UK Prime Minister Boris Johnson has denied that his government failed to predict or prepare for the crisis in Afghanistan.
Talking to a packed Parliament—recalled for a debate on Afghanistan—Johnson defended the longer-term withdrawal of troops, saying that the “hard reality” was that there was no will among allies to continue operations without the Americans.
The prime minister was frequently interrupted (in accordance with parliamentary procedure) by MPs from both benches in the emotionally-heated session of Parliament—the first full in-person sitting since the start of the pandemic.
In one interruption, Tory MP Mark Harper said that there had been a “catastrophic failure of our intelligence or our assessment of the intelligence because of the speed that this has caught us unawares.”
In response Johnson said: “I think it would be fair to say that the events in Afghanistan have unfolded and the collapse has been faster than even the Taliban themselves predicted. What is not true is to say the UK government was unprepared or did not foresee this.”
“It was certainly part of our planning—the very difficult logistical operation for the withdrawal of UK nationals has been under preparation for many months.”
Johnson said that the U.S.-led mission in Afghanistan had rested on American military power, troops, and money.
“I really think that it is an illusion to believe that there is appetite amongst any of our partners for a continued military presence or over a military solution imposed by NATO in Afghanistan,” he said. “That idea ended with the combat mission in 2014.”
“I do not believe that today deploying tens of thousands of British troops to fight the Taliban is an option that, no matter how sincerely people may advocate it—and I appreciate their sincerity—but I do not believe that that is an option that would commend itself either to the British people or to this house.”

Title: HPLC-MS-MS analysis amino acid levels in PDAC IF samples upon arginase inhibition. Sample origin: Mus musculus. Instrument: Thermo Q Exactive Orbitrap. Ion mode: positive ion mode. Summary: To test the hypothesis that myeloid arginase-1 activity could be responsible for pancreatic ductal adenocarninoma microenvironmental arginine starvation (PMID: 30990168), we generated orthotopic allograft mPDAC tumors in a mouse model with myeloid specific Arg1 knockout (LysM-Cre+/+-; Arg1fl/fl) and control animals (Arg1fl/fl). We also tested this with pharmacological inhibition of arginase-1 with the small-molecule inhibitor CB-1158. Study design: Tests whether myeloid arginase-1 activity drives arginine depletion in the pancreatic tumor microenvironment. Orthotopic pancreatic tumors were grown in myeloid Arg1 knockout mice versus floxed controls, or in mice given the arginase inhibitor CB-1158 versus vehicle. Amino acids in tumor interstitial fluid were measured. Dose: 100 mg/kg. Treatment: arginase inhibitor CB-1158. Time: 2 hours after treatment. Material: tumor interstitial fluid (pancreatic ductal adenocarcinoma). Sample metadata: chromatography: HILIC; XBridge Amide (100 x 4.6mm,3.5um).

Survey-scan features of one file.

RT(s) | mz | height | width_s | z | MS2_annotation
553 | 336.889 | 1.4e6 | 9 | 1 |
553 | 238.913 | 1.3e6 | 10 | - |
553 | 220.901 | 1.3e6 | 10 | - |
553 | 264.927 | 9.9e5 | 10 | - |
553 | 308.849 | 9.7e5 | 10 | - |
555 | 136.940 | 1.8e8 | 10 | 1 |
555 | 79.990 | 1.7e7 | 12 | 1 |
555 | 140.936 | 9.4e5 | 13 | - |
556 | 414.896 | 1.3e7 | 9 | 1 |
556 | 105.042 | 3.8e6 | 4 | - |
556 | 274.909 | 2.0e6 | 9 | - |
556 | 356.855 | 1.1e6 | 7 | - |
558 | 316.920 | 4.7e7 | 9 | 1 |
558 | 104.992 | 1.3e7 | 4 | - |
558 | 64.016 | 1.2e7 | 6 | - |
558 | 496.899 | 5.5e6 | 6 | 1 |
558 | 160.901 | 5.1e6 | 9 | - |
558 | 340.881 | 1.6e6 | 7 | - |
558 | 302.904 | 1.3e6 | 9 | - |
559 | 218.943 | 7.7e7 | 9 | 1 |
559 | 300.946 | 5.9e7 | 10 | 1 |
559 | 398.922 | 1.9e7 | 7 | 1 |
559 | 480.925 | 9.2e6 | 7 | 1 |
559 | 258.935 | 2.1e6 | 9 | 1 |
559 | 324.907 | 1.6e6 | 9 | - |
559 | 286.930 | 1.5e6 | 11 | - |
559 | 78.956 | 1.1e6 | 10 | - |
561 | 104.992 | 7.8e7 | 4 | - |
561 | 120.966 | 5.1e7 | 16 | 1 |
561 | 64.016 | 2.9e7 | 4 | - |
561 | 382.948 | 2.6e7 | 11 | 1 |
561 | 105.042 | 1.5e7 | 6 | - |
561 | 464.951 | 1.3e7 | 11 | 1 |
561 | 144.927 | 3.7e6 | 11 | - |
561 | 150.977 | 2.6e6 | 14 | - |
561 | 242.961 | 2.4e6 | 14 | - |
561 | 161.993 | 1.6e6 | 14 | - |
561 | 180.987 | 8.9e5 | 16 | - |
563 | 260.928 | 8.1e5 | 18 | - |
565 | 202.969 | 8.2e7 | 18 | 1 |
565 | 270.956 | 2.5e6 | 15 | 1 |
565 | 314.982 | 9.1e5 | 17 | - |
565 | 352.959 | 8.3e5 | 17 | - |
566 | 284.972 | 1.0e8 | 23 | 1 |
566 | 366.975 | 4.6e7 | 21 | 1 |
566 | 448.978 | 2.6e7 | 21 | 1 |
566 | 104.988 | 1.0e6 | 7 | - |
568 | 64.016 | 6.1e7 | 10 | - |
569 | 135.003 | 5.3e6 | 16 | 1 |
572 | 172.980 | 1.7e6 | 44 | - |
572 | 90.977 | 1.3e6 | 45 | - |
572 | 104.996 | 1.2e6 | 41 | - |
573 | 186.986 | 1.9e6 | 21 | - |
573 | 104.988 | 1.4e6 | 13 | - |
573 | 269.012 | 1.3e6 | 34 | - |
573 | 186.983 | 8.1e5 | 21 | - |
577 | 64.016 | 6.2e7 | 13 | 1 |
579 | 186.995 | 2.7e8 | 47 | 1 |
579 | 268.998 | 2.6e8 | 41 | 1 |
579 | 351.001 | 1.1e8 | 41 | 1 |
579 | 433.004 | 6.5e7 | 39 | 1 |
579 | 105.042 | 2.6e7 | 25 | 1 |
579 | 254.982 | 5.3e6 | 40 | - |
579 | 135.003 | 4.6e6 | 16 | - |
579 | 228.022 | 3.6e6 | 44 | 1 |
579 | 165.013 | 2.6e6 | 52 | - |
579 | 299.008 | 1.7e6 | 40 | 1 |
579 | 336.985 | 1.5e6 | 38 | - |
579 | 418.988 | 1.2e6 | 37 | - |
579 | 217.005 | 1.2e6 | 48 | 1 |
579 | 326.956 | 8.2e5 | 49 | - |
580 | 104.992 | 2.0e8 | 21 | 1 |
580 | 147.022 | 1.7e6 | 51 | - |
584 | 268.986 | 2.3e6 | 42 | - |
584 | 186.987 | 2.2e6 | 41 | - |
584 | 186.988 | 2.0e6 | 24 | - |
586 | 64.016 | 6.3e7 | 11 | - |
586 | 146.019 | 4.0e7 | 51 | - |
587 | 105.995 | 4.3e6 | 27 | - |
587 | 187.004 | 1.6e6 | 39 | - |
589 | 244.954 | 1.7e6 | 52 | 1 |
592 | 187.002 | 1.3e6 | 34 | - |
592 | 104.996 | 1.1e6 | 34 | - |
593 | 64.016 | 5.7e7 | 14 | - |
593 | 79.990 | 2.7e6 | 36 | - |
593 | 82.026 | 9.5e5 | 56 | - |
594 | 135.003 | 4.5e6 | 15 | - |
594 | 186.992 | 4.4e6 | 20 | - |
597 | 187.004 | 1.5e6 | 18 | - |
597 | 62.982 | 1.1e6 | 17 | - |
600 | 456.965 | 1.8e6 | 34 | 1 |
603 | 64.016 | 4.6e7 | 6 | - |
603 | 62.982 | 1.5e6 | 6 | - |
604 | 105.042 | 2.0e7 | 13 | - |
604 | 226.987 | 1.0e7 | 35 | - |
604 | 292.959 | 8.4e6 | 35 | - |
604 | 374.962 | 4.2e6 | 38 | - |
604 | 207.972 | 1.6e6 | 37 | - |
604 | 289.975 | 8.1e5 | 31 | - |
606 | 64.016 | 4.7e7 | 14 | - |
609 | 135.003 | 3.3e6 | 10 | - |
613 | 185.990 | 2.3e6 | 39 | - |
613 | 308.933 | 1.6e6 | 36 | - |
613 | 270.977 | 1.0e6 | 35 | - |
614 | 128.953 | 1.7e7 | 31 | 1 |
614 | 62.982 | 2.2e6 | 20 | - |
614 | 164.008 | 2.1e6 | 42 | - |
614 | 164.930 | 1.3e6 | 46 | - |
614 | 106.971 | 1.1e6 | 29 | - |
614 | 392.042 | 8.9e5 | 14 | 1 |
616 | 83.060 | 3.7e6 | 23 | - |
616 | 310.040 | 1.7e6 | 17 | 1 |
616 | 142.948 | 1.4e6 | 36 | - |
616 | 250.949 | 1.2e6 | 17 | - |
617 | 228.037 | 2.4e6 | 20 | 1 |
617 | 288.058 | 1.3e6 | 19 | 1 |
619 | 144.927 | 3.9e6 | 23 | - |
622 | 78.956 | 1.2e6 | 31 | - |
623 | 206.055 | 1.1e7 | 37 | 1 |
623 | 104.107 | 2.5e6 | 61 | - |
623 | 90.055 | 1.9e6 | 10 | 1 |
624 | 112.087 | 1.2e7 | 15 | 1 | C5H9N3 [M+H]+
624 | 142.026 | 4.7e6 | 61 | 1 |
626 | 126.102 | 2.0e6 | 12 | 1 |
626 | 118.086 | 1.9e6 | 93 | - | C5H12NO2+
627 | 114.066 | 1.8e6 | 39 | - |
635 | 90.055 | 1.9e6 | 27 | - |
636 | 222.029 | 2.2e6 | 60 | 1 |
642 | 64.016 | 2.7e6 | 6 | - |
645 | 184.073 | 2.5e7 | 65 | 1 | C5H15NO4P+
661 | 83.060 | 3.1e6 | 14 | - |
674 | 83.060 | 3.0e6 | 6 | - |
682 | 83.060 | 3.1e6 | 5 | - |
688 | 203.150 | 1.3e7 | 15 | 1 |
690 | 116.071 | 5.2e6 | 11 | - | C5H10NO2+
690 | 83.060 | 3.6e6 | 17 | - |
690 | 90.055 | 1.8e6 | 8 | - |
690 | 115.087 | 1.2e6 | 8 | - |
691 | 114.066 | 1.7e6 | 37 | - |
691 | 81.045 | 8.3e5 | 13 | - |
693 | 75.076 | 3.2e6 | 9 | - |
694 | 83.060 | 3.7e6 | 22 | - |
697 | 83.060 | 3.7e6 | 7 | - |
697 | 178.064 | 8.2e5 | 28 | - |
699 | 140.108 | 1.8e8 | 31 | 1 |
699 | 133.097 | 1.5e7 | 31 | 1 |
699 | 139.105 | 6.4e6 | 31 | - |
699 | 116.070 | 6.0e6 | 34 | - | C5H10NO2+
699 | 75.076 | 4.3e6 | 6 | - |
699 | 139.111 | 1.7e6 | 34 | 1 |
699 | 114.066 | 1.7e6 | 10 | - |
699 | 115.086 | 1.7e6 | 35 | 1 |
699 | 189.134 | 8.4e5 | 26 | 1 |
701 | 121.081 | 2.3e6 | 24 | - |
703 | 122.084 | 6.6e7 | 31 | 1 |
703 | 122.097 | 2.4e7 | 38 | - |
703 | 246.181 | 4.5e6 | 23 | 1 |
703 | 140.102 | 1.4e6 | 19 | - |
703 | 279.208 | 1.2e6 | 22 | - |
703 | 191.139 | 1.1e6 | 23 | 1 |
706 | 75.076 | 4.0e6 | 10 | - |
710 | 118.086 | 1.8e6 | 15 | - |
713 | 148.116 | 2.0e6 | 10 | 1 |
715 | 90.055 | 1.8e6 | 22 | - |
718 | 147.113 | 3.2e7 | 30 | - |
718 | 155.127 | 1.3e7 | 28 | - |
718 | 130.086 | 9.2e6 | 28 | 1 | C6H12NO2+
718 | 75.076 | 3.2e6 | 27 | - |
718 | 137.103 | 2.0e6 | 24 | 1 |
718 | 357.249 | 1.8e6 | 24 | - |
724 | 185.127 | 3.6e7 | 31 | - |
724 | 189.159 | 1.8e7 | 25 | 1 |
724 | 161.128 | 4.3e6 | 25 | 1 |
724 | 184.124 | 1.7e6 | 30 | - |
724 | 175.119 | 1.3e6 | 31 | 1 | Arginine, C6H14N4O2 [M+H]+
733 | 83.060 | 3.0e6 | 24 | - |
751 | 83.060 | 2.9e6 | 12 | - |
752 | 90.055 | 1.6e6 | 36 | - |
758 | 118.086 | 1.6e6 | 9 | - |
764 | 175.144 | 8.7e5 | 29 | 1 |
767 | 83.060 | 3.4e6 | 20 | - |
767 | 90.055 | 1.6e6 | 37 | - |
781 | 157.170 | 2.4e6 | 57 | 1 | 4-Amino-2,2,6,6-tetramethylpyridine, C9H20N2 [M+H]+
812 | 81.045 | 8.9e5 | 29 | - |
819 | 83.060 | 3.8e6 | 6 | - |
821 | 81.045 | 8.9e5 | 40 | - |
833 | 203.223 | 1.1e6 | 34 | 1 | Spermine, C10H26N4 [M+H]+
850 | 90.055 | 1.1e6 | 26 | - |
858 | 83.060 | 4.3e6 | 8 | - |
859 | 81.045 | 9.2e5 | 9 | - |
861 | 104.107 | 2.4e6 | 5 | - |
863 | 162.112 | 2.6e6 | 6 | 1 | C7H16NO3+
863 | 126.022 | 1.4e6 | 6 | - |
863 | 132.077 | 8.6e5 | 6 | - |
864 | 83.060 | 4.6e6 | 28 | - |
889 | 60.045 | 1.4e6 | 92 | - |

“We must deal with the position as it is now, accepting what we have achieved and what we have not achieved.”
Johnson reiterated his position that it would be a mistake for any country to recognise the Taliban government “prematurely or bilaterally.”
The Taliban has signalled a less hardline position than in the past, with promises of giving amnesty to those who supported its enemies, and of respecting women’s rights within Islamic law. Many international observers and Afghans dismiss this as a tactical ploy.
Johnson said that the new regime needed to be judged by its actions.
“We will judge this regime on the choices it makes and by its actions rather than its words—on its attitude to terror, to crime and narcotics, as well as humanitarian access, and the rights of girls to receive an education.”
Labour leader Sir Keir Starmer said there had been a “failure of preparation” by the government for which Johnson bore a “heavy responsibility.”
He said the prime minister was in a position to give a lead on the international stage but had failed to do so.
“The desperate situation requires leadership and for the prime minister to snap out of his complacency,” he said.
The special all-day parliamentary session also offered the first glimpse into the politics of face-coverings in the chamber.
It was the first time the UK Parliament, recalled from the summer recess for the debate, has met since the lifting of social distancing laws and mask mandates.
On the government benches, only a smattering of MPs wore face-coverings amid a sea of bare faces. On the opposition Labour benches, the reverse.
PA contributed to this report.